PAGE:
A former US Navy SEAL tweeted his solution to the North Korean crisis - and it just may work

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jocko willink

Courtesy of Todd Pitman

Retired Navy SEAL commander Jocko Willink, left, crouches on a roof during the 2006 Battle of Ramadi in Iraq.

When Jocko Willink‏, a former US Navy SEAL, author, and occasional Business Insider contributor, was asked on Twitter how he would handle the North Korean crisis, he gave an unexpected answer that just might work, according to an expert.

Willink's proposal didn't involve any covert special operation strikes, or military moves of any kind. Instead of a bombs, Willink suggested the US drop iPhones.

" Drop 25 million iPhones on them and put satellites over them with free wifi," tweeted Willink .

While the proposal itself is fantastical and a bit far fetched, Yun Sun, an expert on North Korea at the Stimson Center says the core concept could work.

"Kim Jong Un understands that as soon as society is open and North Korean people realize what they're missing, Kim's regime is unsustainable, and it's going to be overthrown," Sun told Business Insider.

For this reason, North Korea's government would strongly oppose any measures that mirror Willink's suggestion.

Sun pointed out that in the past when South Korea has flown balloons that drop pamphlets and DVDs over North Korea, the Kim regime has responded militarily, sensing the frailty of its regime when compared to prosperous liberal democracies.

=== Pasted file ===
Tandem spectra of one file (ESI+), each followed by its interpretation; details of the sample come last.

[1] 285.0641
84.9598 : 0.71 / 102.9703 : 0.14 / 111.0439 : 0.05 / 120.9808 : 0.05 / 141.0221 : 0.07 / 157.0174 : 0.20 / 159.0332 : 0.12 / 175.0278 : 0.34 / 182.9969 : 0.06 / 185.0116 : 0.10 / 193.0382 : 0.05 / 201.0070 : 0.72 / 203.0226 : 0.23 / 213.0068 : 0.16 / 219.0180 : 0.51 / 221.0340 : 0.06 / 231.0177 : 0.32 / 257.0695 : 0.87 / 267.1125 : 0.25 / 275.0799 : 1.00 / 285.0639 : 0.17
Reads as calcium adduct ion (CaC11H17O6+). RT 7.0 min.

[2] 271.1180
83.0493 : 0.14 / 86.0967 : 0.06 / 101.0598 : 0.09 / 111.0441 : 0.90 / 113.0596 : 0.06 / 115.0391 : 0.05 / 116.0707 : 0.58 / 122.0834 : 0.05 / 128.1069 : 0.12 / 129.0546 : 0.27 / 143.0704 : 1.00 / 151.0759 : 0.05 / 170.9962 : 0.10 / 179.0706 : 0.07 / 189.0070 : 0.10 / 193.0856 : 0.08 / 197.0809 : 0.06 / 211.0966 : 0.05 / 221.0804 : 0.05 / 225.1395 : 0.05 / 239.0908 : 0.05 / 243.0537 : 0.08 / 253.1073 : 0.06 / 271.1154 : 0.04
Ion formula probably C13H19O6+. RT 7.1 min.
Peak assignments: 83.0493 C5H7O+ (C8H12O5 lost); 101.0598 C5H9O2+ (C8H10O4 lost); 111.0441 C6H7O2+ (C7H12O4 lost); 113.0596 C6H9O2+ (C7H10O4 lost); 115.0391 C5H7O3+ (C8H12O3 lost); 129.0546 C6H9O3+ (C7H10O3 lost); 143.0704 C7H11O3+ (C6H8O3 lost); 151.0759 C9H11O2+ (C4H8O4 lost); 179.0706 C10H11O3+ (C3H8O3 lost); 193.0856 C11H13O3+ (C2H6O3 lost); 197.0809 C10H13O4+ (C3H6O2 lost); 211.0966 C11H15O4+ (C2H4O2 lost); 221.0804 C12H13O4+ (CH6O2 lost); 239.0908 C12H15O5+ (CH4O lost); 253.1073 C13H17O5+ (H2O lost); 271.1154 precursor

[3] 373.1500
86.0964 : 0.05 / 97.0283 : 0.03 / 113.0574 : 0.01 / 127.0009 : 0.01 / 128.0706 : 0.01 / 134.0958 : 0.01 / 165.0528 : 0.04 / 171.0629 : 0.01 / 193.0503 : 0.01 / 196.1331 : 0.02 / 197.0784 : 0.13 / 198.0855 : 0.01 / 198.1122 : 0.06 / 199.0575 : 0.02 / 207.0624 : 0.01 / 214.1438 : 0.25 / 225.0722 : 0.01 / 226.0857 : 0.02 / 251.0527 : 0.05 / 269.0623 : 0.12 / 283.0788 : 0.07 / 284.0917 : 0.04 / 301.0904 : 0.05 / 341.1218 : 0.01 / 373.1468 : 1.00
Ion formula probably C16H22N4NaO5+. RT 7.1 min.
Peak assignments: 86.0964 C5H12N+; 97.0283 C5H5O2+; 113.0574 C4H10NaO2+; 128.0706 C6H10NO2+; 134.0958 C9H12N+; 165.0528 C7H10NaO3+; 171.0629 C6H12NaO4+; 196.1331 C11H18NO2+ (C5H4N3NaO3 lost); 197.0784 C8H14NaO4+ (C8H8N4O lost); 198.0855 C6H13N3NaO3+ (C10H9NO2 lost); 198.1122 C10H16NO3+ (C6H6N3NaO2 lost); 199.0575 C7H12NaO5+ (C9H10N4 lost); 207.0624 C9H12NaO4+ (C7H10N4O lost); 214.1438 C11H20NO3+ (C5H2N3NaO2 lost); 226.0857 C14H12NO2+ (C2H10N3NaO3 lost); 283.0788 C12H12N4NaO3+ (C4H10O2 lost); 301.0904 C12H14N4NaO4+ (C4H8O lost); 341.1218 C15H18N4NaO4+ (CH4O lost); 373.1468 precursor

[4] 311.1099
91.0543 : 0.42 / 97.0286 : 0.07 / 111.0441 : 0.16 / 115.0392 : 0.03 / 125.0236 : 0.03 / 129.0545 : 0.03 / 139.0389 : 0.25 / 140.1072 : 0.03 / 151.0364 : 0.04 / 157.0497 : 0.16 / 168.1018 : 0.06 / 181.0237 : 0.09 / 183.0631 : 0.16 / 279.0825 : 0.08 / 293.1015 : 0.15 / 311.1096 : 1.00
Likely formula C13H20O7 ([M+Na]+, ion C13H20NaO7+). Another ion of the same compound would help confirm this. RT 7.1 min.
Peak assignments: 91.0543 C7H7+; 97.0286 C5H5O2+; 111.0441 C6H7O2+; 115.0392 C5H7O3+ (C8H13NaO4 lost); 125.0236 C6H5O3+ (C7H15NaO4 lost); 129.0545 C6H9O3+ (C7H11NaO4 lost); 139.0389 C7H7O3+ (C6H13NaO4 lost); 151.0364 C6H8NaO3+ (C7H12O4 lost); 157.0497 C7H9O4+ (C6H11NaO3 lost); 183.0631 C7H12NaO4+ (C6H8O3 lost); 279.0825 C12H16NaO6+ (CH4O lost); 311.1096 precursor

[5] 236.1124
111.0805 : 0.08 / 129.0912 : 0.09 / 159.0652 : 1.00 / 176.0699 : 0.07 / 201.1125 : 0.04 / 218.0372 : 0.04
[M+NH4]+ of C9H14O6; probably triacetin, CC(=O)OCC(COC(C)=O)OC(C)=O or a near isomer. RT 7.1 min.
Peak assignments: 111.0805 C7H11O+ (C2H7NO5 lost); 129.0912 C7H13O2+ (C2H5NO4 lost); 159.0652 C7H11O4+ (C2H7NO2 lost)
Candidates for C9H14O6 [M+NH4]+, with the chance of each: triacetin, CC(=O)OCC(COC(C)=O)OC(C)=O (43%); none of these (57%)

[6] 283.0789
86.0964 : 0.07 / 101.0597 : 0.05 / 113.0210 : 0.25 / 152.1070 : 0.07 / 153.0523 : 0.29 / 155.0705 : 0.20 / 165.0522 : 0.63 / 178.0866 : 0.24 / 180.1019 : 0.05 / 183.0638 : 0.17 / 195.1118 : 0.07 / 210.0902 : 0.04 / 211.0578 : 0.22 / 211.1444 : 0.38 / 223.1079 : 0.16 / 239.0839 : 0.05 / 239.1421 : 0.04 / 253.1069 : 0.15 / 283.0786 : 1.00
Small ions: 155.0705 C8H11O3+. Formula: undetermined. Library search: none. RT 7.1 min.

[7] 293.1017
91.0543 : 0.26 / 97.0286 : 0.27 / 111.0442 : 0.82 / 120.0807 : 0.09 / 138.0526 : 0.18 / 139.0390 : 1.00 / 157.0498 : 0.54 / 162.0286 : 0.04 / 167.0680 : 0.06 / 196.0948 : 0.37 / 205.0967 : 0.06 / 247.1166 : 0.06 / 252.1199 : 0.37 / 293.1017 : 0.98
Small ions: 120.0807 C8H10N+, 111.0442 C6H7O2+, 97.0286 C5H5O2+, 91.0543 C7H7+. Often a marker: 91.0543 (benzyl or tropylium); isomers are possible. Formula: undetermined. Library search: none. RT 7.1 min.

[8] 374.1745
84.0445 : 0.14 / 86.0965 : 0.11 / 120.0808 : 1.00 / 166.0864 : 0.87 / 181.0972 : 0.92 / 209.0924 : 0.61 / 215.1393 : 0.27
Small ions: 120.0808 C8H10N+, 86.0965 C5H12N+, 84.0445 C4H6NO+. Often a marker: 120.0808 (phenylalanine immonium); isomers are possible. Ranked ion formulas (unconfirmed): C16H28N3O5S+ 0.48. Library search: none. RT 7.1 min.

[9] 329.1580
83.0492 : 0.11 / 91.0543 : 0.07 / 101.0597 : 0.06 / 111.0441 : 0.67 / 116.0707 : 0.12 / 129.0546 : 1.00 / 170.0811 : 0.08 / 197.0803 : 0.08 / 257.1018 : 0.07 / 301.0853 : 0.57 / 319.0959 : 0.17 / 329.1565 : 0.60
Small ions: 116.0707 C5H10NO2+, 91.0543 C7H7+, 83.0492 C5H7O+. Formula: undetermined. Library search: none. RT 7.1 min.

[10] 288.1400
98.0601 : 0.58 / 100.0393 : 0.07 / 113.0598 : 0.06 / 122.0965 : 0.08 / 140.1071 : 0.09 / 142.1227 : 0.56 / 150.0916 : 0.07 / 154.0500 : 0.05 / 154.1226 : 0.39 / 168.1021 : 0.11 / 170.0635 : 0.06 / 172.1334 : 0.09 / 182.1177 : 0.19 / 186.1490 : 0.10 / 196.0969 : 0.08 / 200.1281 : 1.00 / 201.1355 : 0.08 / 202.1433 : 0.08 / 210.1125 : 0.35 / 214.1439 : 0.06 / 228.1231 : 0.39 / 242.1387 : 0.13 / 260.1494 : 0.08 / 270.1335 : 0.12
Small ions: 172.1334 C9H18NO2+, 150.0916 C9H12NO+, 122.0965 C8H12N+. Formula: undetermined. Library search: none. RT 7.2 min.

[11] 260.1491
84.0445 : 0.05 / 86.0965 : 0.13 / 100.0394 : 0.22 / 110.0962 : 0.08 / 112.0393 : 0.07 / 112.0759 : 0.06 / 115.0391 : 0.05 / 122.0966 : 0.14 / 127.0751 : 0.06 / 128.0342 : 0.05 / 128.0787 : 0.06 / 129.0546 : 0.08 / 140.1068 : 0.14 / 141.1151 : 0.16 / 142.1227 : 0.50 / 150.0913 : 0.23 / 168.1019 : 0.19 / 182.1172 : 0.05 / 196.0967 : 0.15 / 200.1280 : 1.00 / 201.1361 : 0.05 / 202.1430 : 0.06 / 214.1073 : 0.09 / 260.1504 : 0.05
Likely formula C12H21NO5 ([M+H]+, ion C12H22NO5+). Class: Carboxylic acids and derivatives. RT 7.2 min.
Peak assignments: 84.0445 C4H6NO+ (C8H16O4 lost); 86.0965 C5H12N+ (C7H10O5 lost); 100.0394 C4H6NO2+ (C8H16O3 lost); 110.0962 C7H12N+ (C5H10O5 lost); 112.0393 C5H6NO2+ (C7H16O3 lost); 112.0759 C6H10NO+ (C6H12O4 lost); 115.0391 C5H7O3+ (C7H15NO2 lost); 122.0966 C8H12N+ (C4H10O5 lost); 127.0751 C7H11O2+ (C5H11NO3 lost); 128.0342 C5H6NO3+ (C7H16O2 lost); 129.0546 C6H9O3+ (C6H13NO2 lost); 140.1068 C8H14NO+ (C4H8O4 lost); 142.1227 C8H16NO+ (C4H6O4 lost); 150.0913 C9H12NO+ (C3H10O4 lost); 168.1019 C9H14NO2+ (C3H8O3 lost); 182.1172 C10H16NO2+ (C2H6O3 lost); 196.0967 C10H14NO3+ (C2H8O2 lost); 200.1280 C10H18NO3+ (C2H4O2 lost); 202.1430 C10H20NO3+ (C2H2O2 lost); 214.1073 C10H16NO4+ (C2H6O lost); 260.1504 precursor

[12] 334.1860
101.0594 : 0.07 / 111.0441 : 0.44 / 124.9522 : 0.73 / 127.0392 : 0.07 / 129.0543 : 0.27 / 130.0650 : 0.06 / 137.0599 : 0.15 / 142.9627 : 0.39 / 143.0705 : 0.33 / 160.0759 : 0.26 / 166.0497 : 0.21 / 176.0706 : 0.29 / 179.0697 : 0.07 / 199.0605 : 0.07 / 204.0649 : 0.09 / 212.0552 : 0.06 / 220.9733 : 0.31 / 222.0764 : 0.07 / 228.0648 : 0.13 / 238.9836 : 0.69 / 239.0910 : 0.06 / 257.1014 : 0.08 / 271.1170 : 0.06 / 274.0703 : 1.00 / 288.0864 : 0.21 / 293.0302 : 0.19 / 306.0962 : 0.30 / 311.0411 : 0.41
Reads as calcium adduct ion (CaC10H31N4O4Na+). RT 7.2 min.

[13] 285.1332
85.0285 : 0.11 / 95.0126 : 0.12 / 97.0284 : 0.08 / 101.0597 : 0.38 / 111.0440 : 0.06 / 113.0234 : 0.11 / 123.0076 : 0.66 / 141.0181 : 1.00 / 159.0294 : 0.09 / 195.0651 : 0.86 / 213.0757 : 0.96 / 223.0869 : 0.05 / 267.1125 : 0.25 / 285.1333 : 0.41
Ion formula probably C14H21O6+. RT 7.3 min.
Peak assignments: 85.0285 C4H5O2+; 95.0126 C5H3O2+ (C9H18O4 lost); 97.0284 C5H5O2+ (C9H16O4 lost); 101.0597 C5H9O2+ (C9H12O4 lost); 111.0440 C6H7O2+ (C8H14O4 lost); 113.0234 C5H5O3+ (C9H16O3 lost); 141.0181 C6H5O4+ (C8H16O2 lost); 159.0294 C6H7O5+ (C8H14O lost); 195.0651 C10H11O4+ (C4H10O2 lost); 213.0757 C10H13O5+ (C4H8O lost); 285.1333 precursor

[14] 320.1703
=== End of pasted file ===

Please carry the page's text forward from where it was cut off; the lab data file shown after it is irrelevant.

For this reason, North Korea would turn down even the unbelievably generous offer of 25 million free iPhones, one for every man, woman, and child in the country.

But, "if we do that, we would be criticized for rewarding a illegitimately nuclear dictatorship," said Sun. "We would be working and cooperating with a government that we know has committed massive human rights against its people."

North Korean leader Kim Jong Un reacts during a celebration for nuclear scientists and engineers who contributed to a hydrogen bomb test, in this undated photo released by North Korea's Korean Central News Agency (KCNA) in Pyongyang on September 10, 2017. KCNA via REUTERS

Thomson Reuters

North Korean leader Kim Jong Un reacts during a celebration for nuclear scientists and engineers who contributed to a hydrogen bomb test, in this undated photo released by North Korea's Korean Central News Agency (KCNA)

Further more, as North Korea puts the Kim regime above all else, any investment or aide " will be exploited first and foremost by the government," said Yun. "W e will have to swallow the consequence that of $100 investment, maybe $10 would reach he people."

North Korea harshly punishes ordinary citizens who are found to enjoy South Korean media, so there's good reason to think that providing internet access or devices to North Koreans could get people killed.

But in a purely practical sense, what other options does the US have? War with North Korea would be unspeakably disastrous and deadly, and allowing them to go nuclear in defiance of the US could open the world up to a more longterm proliferation risk.

"They're not going to denuclearize until their regime changes and society changes," said Sun. "T his approach may be the longer route, but it has the hope of succeeding."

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